Parents who were never married and go on to separate without involving the court invariably run into custody issues at some point. Failure to legally establish parental rights can result in unforeseen problems in the future.
Take the example of unmarried parents who live separately in the same state, informally sharing custody of a child without a child custody or support order. What happens when one parent relocates to another state with the child? What if the other parent objects?
First it’s important to understand which court has jurisdiction when there is not an existing child custody order. If there is not an existing custody case in the original jurisdiction, then the state where the child resided most recently (previous to the move) will retain jurisdiction for 6 months after the relocation. However, after 6 months lapses, the new state of residence will more than likely obtain jurisdiction.
For the parent relocating, a change in jurisdiction to the new state means that he or she will not have to travel back to the previous state of residence for a custody determination, saving them time and money. That is, unless, they file for child support before the six months has lapsed, which will likely result in the previous state asserting jurisdiction, requiring the parent to travel back to sort out custody and support issues.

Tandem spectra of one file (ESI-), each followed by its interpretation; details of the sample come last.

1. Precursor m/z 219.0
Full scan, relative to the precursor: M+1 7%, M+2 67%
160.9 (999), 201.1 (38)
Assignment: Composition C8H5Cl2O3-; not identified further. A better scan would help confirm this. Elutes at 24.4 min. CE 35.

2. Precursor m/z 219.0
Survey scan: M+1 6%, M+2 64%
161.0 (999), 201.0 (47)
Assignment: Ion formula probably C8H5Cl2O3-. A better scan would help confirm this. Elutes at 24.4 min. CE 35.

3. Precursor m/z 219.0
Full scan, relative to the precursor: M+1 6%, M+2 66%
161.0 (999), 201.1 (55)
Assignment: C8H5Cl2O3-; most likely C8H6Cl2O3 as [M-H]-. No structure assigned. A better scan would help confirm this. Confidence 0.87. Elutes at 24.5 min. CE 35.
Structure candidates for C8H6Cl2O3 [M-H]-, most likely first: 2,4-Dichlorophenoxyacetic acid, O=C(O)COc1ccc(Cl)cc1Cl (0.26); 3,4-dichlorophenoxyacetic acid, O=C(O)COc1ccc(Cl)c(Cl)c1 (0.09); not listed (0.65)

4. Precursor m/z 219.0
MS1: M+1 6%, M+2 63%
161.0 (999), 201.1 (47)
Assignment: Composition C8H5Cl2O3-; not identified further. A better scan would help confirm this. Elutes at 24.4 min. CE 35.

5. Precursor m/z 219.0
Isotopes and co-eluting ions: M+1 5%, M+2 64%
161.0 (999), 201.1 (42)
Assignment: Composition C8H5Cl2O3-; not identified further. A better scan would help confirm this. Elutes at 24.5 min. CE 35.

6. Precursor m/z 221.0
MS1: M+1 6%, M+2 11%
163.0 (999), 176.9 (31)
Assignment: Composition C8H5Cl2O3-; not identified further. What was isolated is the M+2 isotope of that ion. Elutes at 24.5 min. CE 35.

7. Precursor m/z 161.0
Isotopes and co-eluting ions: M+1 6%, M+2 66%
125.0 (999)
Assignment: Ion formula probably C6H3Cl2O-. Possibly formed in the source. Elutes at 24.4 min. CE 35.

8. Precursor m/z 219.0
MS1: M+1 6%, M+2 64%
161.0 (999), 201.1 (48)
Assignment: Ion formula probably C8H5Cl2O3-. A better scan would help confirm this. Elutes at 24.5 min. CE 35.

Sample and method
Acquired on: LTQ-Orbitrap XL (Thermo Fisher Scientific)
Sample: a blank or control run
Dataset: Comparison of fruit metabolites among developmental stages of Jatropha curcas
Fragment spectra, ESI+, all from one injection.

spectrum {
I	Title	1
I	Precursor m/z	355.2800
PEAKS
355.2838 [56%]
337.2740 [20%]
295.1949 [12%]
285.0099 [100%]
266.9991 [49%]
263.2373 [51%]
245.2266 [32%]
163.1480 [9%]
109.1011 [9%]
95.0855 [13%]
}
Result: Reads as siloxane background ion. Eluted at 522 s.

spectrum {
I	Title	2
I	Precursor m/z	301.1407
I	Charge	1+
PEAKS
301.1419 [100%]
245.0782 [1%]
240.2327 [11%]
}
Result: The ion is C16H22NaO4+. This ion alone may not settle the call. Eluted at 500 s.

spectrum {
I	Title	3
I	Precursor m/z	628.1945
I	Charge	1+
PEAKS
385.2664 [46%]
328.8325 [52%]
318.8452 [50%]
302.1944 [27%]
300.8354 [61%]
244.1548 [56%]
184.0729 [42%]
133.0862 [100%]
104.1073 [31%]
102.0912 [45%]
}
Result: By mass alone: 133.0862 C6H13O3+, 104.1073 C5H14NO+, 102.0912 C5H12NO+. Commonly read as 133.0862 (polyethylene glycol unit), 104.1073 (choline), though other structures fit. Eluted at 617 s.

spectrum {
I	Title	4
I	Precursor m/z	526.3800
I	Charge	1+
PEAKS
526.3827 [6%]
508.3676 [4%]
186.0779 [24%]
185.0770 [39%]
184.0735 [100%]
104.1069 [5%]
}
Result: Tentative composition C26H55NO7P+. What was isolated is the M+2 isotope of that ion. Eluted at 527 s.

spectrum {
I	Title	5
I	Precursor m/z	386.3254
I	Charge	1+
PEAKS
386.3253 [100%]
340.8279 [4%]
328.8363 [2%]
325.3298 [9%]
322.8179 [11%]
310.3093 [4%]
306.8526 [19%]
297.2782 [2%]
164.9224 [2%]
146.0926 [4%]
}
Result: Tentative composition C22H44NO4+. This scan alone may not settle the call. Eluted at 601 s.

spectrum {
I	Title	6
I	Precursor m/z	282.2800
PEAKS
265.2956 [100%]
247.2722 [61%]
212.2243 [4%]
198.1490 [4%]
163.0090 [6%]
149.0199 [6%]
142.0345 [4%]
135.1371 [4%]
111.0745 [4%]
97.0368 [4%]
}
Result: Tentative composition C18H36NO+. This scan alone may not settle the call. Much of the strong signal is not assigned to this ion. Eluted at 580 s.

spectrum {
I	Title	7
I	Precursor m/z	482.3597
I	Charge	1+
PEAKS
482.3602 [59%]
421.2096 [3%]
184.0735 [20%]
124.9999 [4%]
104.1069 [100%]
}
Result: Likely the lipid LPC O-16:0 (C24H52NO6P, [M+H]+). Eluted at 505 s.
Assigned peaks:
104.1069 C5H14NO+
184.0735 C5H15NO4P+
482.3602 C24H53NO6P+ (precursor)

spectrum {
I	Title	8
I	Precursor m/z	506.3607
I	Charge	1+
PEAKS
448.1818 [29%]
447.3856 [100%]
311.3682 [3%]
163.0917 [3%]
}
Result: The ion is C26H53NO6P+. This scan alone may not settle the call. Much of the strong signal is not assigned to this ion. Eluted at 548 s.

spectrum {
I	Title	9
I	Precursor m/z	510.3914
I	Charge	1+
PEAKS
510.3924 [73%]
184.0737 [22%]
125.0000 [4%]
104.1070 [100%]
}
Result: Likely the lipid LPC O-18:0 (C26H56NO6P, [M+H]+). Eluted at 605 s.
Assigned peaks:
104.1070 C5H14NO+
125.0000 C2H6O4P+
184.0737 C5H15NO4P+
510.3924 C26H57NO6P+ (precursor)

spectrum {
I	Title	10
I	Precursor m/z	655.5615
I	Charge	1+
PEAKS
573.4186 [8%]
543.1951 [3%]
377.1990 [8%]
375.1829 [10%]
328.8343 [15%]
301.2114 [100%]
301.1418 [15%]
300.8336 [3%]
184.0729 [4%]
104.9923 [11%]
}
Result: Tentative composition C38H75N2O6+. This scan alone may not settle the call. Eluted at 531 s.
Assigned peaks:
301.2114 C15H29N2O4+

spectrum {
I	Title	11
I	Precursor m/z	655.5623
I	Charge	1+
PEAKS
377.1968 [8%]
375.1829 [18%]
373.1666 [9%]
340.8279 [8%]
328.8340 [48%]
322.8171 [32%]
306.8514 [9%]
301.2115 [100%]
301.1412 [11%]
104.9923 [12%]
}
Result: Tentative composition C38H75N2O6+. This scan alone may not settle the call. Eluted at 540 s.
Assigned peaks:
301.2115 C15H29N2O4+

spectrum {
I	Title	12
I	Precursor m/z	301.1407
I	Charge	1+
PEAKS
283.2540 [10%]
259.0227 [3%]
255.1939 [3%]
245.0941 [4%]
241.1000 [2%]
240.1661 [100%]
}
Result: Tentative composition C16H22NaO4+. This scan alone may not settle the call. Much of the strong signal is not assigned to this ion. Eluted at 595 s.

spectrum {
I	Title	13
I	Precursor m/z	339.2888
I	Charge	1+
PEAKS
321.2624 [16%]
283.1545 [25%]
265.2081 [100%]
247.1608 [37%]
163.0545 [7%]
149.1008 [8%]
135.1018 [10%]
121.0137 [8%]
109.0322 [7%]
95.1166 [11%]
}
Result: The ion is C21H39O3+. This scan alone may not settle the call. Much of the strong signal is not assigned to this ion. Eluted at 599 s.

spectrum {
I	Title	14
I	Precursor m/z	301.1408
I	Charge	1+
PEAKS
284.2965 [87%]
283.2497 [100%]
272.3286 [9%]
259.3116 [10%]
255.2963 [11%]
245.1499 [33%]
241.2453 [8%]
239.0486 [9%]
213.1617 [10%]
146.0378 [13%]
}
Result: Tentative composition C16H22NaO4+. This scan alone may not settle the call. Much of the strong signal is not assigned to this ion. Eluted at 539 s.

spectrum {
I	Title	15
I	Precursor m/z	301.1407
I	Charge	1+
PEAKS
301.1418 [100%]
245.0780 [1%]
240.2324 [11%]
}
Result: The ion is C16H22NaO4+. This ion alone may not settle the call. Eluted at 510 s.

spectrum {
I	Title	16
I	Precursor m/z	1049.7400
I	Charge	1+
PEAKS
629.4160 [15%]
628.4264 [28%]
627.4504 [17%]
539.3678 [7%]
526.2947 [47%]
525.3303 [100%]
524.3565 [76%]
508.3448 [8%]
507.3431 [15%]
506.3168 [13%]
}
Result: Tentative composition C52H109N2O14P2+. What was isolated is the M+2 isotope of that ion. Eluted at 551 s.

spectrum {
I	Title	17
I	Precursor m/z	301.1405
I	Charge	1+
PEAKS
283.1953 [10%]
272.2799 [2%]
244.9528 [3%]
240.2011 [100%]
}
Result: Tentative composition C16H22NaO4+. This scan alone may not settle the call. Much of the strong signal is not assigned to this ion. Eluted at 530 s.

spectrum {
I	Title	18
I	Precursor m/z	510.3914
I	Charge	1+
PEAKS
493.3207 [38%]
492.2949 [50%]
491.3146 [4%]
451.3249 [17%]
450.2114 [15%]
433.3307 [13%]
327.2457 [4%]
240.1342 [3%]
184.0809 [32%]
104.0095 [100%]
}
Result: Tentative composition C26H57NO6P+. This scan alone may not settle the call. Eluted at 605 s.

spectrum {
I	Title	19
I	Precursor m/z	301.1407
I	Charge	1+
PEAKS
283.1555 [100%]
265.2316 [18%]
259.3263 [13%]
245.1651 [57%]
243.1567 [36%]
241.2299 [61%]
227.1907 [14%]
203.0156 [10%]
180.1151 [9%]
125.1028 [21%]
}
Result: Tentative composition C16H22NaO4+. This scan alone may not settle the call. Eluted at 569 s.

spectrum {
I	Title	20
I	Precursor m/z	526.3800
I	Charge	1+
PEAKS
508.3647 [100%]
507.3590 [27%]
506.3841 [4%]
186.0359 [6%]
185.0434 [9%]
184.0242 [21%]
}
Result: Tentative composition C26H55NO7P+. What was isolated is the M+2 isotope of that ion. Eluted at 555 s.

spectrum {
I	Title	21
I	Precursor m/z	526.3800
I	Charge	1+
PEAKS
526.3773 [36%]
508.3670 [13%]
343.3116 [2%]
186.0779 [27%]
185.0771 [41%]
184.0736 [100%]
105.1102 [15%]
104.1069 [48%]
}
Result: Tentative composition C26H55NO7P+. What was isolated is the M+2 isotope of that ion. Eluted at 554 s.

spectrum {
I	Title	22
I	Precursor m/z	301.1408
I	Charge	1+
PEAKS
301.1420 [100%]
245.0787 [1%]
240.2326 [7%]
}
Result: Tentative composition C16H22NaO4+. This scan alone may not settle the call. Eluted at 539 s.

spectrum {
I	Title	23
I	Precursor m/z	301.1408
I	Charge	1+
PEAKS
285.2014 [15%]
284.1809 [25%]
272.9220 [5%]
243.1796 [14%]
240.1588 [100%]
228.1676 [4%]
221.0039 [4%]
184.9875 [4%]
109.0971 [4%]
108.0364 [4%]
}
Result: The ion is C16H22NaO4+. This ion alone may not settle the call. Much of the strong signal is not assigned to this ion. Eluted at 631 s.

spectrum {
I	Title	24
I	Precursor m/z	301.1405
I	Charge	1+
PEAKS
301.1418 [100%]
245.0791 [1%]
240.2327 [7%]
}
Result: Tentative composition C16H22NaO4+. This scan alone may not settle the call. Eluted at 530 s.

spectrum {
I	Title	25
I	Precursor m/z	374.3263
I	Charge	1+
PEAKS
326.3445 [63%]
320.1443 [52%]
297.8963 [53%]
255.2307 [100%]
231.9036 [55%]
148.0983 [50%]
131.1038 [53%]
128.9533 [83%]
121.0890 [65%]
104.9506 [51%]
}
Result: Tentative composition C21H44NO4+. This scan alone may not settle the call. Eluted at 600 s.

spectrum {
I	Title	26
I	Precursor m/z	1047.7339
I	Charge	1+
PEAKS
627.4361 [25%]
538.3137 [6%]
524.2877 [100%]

If the parent who remains behind does not file an action to determine custody and support in the original jurisdiction promptly (prior to or within 6 months of the child’s relocation to another state), they will have to work out parenting time, parental responsibility, child support, and any other pertinent issues in the state that has obtained jurisdiction, often bearing the burden of travel and costs to set things right.
Not having a custody order can be very disruptive to the parent child relationship. A parenting time schedule is crucial to ensure a child gets to spend time with both parents. It is equally important for both parents to have a say in what is best for their child, whether it is a decision to move to another state, what school they should attend, their religious upbringing or whether to undergo a medical procedure. With a child custody order, relocation by the other parent must be approved by the court with the blessing of the other parent so the parent child relationship is not interrupted in the first place.
It is important to protect your parental rights. When you have questions about your rights regarding Illinois parenting time (visitation) and parental responsibility (legal custody), contact the law offices of Ronald L Bell & Associates for help today at 847-495-6000.